At the time of the Accident, the VA operated a courtesy shuttle which transported patients between its New York City metropolitan area facilities. (Tr. 133:22-134:5.) Passengers who wished to take the shuttle arranged to place their names on a list, which was referred to as the passenger manifest. (Trial Exhibit (“Ex.”) 3.) The VA courtesy shuttle the plaintiff was entering when the Accident occurred was a 2008 Chevy Express Passenger Van (the “Shuttle”). (Exs. 1, J.) Plaintiff had ridden the shuttle, which used the same type of vehicle, at least twenty times prior to the July 8, 2008 Accident. (Tr. 119:21-120:2.) Passengers entered and exited the Shuttle through double doors on the passenger side of the van (the “Passenger Doors”). (Ex. J; Tr. 30:15-20, 85:17-23, 142:2-13.) The Passenger Doors were held closed by a U-shaped metal latch located at the top, in the middle, of the Passenger Doors (the “Latch”). The Latch was attached by the manufacturer to the Shuttle's ceiling. (Ex. J; Tr. 34:5-14, 157:22- 158:2.) The Latch was visible and unobscured, when the Passenger Doors were open, to someone preparing to enter the Shuttle through the Passenger Doors. (Tr. 177:9-12.)

         In July 2008, VA shuttle drivers placed a stepstool in front of the Passenger Doors for passengers to use, if they wished, when entering and exiting the shuttle. (Tr. 145:19-21.) Although no evidence was proffered concerning the stepstool's dimensions, lay witnesses estimated that the top of the stepstool was approximately halfway between the ground and the Shuttle's first step and noted that the stepstool was not as wide as the Passenger Doors. (Tr. 43:24-44:6, 151:4-8, 182:6-7.) No evidence was presented concerning any industry standard requiring that a stepstool be provided for passengers to use when entering the Shuttle. (Tr. 225:23-226:13.)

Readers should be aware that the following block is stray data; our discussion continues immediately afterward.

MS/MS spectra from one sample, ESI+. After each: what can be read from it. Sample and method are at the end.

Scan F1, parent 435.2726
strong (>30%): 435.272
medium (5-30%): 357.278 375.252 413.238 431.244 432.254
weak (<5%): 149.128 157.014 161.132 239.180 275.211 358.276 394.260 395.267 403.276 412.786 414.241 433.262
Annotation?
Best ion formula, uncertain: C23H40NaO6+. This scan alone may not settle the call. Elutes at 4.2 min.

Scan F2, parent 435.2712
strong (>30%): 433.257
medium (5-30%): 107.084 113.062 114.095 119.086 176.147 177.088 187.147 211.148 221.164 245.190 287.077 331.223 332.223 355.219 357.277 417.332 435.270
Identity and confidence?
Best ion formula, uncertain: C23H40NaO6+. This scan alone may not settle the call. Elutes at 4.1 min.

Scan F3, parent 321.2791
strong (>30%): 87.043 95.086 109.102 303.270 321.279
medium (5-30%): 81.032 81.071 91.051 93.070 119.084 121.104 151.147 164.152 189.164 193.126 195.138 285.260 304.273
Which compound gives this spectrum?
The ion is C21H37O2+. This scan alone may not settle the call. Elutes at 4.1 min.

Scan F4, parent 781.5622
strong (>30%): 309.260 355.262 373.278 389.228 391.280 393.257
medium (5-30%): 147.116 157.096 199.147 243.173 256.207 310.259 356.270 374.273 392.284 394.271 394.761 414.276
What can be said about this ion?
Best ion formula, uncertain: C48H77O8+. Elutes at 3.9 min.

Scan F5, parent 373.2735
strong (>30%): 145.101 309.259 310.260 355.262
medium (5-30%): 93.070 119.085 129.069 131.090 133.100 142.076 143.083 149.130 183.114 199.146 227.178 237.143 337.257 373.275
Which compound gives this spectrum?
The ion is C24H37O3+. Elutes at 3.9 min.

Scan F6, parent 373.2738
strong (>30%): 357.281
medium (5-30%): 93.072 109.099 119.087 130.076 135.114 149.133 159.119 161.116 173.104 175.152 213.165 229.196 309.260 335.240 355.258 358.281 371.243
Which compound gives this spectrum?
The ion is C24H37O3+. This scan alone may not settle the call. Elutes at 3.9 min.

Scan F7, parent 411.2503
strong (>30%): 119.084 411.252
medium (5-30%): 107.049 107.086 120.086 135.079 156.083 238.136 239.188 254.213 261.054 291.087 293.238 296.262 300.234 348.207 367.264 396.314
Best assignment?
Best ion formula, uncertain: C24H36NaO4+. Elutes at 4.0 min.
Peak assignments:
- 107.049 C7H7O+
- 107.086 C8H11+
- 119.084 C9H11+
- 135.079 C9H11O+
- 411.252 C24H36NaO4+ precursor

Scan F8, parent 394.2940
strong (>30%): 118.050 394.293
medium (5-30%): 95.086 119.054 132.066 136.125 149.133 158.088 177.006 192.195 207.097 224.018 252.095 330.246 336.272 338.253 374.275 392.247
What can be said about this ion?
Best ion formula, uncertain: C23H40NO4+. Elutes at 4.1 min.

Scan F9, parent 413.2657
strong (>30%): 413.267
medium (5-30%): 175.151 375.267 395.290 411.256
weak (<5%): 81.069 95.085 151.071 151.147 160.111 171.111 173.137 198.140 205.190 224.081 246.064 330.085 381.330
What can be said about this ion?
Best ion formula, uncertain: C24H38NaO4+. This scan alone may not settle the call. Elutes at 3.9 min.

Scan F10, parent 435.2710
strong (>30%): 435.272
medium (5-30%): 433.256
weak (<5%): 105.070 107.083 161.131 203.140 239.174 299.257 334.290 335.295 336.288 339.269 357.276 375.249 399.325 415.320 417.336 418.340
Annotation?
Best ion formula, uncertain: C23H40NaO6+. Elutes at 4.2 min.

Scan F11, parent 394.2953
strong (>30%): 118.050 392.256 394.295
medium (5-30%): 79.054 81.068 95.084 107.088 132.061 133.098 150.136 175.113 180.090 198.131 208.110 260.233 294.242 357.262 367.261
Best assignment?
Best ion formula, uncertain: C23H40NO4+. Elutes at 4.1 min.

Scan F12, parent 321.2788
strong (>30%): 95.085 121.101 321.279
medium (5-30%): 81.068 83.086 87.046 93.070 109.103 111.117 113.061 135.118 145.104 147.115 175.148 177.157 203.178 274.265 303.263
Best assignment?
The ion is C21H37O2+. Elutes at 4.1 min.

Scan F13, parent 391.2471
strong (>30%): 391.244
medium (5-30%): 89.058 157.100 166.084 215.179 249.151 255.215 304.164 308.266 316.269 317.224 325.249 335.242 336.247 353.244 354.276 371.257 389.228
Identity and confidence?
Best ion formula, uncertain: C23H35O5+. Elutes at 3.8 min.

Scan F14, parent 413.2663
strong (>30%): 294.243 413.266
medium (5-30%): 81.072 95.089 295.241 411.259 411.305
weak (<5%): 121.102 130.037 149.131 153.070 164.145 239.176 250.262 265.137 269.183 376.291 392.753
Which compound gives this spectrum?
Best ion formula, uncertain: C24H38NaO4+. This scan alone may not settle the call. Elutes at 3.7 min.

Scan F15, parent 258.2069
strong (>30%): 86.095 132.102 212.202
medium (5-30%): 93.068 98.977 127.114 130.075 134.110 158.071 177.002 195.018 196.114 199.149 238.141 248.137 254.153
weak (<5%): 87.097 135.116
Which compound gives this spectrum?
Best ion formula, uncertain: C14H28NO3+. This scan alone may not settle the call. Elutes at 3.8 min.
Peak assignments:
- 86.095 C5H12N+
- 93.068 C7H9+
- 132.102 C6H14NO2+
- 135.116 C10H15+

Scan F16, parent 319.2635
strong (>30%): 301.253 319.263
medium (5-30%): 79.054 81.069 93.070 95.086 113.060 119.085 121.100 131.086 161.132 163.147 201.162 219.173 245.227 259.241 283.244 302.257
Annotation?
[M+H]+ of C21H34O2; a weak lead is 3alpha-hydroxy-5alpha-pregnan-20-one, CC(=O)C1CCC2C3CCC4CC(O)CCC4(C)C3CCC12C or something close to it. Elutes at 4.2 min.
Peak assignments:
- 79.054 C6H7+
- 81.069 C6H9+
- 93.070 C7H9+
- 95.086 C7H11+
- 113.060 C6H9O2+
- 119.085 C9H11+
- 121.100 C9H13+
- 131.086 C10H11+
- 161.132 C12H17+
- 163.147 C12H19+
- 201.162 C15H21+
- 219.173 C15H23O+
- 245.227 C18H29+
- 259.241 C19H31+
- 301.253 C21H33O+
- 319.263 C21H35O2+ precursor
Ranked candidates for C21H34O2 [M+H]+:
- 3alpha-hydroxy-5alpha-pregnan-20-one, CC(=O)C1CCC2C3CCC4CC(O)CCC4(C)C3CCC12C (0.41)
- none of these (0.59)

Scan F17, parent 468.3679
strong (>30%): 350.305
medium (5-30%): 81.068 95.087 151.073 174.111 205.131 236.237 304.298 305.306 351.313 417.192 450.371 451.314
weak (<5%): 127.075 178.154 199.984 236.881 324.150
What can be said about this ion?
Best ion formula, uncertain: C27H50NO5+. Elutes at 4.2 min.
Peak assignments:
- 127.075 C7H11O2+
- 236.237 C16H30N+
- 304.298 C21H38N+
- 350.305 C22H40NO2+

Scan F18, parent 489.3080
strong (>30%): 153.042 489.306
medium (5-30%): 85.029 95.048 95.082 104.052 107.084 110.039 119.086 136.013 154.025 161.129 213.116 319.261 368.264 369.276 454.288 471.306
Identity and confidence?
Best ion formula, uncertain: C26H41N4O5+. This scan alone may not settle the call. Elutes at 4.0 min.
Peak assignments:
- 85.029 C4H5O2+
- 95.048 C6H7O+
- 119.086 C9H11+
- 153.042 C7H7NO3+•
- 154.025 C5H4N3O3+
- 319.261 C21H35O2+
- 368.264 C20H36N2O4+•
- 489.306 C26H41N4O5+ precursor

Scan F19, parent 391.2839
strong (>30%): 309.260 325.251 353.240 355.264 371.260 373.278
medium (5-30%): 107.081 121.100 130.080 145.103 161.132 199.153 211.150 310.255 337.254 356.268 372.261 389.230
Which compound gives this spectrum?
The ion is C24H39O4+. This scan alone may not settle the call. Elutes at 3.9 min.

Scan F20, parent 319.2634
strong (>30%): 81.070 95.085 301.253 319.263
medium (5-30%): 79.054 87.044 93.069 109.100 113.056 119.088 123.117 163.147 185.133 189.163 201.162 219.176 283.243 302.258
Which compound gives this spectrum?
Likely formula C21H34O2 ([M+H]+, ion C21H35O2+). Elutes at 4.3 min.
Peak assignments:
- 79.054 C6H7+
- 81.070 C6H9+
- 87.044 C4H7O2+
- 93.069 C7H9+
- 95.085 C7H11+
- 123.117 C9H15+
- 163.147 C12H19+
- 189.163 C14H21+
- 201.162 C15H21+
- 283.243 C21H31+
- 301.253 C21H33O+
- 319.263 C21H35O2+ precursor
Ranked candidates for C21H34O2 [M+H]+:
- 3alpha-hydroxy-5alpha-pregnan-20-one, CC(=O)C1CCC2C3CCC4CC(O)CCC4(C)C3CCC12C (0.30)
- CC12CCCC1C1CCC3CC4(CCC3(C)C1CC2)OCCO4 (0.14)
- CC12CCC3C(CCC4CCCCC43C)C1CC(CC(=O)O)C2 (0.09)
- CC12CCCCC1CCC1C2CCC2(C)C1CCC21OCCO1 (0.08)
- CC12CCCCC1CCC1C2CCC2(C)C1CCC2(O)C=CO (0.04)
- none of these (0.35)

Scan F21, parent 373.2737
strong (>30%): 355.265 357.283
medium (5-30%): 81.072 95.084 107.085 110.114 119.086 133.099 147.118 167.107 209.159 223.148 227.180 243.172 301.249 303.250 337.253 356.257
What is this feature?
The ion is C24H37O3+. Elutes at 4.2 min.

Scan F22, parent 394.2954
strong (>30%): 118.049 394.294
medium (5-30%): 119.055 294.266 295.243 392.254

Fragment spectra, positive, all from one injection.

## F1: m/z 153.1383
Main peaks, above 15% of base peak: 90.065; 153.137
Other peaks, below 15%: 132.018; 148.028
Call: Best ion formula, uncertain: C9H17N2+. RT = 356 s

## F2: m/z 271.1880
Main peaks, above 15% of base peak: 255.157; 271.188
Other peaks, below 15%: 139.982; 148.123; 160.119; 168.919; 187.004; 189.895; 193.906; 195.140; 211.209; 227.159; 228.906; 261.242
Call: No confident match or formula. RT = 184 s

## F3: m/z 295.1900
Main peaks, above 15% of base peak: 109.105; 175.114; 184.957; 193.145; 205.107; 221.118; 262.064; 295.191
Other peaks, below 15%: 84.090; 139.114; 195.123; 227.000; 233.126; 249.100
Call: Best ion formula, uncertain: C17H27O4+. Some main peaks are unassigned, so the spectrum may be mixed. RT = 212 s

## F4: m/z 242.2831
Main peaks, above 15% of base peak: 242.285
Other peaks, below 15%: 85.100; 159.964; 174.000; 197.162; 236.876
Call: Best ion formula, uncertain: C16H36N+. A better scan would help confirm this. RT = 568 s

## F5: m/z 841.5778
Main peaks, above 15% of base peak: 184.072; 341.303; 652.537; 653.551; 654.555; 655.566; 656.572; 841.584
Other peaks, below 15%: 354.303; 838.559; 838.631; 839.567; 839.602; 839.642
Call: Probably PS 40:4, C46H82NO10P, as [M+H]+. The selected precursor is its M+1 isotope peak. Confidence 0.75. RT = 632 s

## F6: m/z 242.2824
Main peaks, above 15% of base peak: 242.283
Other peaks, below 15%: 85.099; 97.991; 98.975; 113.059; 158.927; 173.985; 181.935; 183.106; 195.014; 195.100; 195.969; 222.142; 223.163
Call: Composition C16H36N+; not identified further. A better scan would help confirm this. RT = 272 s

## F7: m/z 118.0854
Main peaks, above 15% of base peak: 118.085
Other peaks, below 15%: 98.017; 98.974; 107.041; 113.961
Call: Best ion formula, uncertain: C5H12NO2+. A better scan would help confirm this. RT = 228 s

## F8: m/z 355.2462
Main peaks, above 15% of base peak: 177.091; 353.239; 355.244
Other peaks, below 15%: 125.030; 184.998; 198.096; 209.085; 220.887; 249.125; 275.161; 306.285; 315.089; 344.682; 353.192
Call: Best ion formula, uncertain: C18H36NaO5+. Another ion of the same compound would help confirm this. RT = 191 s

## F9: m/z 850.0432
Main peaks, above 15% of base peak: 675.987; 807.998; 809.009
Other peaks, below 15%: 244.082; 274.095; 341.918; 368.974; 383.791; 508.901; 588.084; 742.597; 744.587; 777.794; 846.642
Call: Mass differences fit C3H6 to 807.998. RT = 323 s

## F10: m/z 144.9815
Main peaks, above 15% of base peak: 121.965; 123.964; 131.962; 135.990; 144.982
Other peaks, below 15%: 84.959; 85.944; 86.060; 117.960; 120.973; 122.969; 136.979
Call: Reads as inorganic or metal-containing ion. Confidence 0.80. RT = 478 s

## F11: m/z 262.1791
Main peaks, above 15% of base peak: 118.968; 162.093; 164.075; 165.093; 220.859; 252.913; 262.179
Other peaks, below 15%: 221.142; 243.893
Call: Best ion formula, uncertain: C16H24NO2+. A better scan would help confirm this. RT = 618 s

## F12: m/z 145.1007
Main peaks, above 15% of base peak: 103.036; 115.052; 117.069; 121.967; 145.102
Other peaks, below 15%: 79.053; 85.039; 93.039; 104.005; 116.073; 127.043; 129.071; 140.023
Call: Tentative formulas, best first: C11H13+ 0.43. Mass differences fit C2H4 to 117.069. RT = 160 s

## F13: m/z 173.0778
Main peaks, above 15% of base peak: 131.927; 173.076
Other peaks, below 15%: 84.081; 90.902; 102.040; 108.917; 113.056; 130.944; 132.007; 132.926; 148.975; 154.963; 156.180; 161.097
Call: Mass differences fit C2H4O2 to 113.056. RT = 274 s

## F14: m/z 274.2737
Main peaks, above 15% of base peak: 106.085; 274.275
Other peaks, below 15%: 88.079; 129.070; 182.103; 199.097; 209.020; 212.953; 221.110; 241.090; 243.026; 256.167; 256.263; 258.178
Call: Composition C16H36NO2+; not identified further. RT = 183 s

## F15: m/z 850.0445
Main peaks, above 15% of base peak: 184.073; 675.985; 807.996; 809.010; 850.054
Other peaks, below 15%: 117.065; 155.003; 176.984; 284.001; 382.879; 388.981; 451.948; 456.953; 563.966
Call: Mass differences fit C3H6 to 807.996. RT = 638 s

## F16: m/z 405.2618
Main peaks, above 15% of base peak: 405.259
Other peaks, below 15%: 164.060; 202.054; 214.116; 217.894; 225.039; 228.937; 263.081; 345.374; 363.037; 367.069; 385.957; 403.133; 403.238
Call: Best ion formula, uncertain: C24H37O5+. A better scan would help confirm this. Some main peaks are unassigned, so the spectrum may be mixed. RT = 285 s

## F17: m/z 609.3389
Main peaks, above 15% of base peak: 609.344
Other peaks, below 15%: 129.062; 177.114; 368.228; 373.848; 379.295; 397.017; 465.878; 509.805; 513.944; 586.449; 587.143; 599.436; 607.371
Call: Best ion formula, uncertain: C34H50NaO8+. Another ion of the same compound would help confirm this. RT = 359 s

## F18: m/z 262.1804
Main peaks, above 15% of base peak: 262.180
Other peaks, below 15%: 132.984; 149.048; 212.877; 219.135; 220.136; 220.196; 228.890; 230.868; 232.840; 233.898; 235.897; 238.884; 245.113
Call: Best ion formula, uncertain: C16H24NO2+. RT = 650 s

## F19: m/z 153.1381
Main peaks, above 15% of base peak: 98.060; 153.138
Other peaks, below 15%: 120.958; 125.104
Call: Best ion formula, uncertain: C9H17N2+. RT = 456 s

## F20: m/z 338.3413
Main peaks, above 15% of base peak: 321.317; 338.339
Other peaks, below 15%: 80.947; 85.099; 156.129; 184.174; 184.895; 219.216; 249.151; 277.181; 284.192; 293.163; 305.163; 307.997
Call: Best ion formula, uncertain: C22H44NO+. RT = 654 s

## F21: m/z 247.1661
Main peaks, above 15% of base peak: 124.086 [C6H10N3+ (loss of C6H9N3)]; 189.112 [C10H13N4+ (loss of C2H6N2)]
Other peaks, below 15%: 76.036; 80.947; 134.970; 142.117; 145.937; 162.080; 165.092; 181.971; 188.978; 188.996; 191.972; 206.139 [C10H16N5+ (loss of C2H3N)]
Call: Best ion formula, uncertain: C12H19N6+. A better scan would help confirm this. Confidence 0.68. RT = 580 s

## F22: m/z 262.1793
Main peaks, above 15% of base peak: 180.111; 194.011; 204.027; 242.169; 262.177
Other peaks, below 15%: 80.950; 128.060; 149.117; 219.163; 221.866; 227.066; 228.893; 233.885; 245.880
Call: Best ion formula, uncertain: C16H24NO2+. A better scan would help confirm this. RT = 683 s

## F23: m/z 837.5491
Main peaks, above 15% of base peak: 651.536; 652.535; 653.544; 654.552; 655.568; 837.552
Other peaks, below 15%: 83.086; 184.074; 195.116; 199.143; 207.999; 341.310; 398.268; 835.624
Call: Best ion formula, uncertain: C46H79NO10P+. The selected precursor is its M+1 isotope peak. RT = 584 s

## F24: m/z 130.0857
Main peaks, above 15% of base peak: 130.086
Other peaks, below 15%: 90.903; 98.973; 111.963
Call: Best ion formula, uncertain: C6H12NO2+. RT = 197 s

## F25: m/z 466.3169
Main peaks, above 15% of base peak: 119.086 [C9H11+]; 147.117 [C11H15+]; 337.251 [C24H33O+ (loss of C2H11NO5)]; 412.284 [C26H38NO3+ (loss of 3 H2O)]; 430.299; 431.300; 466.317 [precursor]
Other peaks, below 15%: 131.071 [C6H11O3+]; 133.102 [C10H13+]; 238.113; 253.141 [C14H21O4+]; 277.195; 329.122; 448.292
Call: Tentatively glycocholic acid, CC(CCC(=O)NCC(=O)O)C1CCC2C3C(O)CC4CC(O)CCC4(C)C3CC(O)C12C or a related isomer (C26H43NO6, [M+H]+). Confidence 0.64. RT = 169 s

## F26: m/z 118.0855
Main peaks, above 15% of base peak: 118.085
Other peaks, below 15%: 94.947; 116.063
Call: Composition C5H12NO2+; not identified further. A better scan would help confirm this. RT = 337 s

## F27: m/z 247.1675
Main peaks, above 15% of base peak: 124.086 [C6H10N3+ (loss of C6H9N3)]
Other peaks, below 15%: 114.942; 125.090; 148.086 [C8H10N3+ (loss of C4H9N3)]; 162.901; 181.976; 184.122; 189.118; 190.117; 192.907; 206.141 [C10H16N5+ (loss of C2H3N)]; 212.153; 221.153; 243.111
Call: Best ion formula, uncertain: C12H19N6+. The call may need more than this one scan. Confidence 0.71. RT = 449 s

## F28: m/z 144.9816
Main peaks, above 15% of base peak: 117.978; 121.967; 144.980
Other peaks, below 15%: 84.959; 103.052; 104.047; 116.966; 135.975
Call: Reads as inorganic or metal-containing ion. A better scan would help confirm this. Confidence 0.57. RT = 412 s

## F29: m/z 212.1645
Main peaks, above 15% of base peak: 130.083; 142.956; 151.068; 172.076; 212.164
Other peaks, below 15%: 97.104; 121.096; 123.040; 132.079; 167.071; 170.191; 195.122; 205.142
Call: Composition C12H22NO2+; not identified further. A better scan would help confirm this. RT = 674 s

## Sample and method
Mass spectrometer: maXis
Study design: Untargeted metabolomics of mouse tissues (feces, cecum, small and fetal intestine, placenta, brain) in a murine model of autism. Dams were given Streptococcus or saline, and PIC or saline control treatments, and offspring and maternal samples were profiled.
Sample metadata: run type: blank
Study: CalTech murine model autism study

During his testimony, VA shuttle driver Lou Guo explained the general procedure he used in July 2008, when boarding passengers onto the shuttle. Mr. Guo first would park the shuttle in the shuttle loading area, lock the doors, and go into the office and obtain a copy of the manifest. He would then return to the shuttle, unlock the Passenger Doors, take the stepstool out of the shuttle, place it on the ground in front of the Passenger Doors, and call the passengers' names from the manifest. He explained that each shuttle had a stepstool which was stored either under the front passenger seat or in the back of the shuttle. (Tr. 42:4-43:23; see also Tr. 177:17-178:2.)

         II. The Accident

         On July 8, 2008, plaintiff's name was listed as a passenger on the manifest for the 12:30 p.m. shuttle. (Ex. 3.) Each of the shuttles, on which plaintiff rode at least twenty times before the Accident, had the same double doorway with the central latch through which passengers entered and exited the van. (Tr. 119:21-120:2.)

         Plaintiff had ridden the Shuttle many times before the Accident and, therefore, was generally familiar with the Shuttle's configuration, including the latch at the top of the Shuttle's entryway. (Tr. 124:3-12.) Plaintiff was initially unable to board the Shuttle because there was no seat available when he attempted to do so. However, another passenger got off and a seat then became available for plaintiff. (Tr. 87:16-88:1, 100:8-15, 141:8-14.) Plaintiff then proceeded to board the ...